Oracle IaaS has foothold with legacy shops, plays catch-up to AWS

Oracle hopes to rival public cloud giant AWS in the IaaS market, and while it could win over legacy Oracle shops, it needs to attract developers and non-Oracle users, too.

BOSTON -- IT shops heavily invested in Oracle technologies may see the vendor's revamped infrastructure-as-a-service...

strategy as a natural next step -- but for non-Oracle shops, at least for now, that shift seems less likely.

Oracle this week continued attempts to rattle public cloud leader Amazon Web Services, positioning its new bare metal and workload migration services as a major boon for potential cloud users, and as key differentiators in an increasingly competitive infrastructure-as-a-service (IaaS) market.

But how effective those efforts are in actually luring businesses -- and especially those who haven't already invested in Oracle technology -- to the Oracle public cloud remains to be seen.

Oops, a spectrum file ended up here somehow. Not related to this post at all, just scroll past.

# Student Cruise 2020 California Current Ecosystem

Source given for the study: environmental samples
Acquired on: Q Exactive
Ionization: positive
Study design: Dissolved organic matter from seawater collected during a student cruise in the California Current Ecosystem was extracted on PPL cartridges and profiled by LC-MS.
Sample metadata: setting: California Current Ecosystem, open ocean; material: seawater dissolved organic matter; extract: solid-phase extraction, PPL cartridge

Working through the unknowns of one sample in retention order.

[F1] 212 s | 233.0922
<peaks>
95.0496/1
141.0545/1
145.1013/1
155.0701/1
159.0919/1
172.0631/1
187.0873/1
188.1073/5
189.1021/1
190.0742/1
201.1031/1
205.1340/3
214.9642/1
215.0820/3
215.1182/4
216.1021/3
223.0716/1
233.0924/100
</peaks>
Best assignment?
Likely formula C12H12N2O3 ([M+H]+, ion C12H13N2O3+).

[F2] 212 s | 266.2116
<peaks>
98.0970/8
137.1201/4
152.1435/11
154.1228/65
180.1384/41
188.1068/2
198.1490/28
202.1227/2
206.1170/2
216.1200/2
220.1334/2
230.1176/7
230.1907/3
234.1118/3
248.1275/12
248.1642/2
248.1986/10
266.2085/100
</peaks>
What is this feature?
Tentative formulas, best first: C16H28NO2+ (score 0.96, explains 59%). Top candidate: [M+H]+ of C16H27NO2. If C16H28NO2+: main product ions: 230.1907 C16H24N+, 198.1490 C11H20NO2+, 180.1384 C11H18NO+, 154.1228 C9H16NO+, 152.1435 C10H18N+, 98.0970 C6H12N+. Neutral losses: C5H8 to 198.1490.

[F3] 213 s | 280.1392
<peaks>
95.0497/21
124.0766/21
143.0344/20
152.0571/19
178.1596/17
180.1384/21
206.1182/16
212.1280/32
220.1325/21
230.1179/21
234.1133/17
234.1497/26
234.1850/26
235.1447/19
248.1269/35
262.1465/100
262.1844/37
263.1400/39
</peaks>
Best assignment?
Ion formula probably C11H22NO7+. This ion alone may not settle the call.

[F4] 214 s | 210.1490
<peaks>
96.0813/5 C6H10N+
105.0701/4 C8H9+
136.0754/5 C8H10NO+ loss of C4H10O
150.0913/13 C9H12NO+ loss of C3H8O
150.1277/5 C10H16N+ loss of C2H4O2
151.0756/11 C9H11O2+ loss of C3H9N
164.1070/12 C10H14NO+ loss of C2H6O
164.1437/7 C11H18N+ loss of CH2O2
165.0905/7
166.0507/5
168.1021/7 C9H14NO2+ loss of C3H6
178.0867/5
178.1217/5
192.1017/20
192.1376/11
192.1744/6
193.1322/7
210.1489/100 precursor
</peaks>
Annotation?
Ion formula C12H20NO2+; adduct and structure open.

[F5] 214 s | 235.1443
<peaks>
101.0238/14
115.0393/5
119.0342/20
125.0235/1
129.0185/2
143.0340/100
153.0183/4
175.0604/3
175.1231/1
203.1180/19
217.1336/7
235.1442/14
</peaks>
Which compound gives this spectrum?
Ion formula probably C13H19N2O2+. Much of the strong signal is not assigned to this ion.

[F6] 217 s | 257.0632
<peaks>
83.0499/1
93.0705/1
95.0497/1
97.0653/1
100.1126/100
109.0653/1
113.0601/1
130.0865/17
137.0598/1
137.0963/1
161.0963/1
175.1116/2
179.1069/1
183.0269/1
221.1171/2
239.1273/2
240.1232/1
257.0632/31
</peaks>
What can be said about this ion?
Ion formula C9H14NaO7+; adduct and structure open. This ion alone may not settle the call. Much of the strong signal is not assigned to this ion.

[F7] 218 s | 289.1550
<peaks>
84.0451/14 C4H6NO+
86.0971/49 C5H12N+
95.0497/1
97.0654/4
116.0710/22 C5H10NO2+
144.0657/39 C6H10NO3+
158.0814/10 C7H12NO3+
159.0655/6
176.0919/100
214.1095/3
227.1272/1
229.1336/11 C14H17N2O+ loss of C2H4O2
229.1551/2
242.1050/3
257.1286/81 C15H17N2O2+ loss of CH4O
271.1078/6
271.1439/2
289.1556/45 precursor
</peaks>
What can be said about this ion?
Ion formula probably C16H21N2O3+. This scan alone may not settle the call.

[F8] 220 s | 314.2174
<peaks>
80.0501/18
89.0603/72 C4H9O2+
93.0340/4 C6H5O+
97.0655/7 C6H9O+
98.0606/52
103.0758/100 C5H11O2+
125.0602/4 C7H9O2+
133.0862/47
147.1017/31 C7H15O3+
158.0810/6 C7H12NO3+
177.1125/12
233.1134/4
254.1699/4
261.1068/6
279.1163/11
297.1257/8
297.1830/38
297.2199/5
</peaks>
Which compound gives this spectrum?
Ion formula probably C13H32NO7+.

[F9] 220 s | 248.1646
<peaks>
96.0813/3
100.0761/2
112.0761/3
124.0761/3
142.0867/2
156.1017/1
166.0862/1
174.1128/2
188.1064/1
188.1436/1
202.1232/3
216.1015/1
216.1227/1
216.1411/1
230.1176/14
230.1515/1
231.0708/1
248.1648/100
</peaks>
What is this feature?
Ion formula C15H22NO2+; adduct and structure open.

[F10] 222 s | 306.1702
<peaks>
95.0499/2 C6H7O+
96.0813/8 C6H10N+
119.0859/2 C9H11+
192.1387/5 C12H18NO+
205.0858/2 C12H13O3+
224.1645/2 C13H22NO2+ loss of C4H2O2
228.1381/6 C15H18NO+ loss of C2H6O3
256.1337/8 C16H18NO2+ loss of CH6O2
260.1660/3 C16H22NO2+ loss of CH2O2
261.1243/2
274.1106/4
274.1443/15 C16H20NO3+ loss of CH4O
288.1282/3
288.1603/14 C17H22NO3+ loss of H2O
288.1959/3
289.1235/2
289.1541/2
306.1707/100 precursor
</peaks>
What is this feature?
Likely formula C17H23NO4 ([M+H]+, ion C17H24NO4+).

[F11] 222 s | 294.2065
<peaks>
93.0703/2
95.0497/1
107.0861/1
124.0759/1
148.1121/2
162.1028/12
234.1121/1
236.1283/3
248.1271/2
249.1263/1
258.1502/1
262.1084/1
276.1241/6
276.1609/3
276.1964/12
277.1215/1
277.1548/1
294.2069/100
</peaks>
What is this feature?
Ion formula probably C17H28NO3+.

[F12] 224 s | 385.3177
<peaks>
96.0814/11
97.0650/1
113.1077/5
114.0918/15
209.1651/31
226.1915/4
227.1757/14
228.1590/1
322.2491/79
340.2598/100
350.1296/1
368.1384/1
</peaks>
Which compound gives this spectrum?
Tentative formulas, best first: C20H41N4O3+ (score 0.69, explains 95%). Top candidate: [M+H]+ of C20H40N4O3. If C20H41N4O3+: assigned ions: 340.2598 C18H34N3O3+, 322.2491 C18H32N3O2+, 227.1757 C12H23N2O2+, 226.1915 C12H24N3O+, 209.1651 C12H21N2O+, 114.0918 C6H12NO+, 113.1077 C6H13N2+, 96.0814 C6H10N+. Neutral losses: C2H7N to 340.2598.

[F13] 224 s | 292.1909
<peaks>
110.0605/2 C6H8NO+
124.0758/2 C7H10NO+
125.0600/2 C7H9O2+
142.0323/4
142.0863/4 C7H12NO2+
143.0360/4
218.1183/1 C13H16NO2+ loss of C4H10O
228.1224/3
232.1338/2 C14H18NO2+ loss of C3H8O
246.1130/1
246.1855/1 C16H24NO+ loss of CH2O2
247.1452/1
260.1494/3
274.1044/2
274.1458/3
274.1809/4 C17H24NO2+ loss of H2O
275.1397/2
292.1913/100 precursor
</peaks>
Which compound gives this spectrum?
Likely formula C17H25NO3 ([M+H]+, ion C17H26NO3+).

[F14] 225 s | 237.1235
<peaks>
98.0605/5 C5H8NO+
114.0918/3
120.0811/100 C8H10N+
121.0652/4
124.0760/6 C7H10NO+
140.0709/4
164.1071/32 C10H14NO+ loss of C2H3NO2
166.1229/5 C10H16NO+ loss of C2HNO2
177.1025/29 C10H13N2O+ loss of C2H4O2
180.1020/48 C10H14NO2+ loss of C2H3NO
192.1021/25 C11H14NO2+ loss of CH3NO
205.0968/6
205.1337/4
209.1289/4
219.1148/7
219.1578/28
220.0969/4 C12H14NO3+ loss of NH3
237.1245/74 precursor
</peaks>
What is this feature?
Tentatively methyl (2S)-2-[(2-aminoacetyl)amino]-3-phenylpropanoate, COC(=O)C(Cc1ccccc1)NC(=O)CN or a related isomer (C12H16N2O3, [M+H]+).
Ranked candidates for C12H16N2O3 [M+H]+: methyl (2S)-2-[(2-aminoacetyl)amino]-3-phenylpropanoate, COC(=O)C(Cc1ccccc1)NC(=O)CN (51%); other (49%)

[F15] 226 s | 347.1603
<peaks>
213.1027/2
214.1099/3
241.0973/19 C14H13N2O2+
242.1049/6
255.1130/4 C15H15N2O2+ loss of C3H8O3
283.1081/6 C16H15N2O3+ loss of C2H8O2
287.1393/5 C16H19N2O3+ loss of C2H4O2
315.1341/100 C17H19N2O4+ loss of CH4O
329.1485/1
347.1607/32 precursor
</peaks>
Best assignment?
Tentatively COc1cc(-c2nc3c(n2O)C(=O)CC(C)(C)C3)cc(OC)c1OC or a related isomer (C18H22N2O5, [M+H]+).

"On the one hand, [Oracle] is so embedded in the enterprise," said John Rymer, vice president and principal analyst at Forrester Research. "So it's hard to dismiss them, but they're also so far behind and so late to the game."

At Oracle Cloud Day here, the vendor's cloud executives picked up where founder and CTO Larry Ellison left off at the OpenWorld event in September: taking direct aim at market leader Amazon Web Services (AWS).

"[AWS] got the word out there, they got people to actually move toward the cloud and they've got tremendous momentum in the market -- no doubt about that," said Ashish Mohindroo, vice president of Oracle Cloud at the conference. "But when you peel back the layers, you'll see that, the first thing is, they are very much focused on infrastructure as a service."

Oracle instead aims to focus on the end-to-end cloud computing stack, Mohindroo said, including software-as-a-service (SaaS) capabilities for Oracle financial, ERP and HCM business apps; platform as a service (PaaS) for data management and app development; and infrastructure as a service (IaaS) with the Oracle public cloud.

While it's important for Oracle to compete at the cloud infrastructure layer, the company should lead with its SaaS and PaaS offerings, given its legacy in business applications and data management, Rymer said.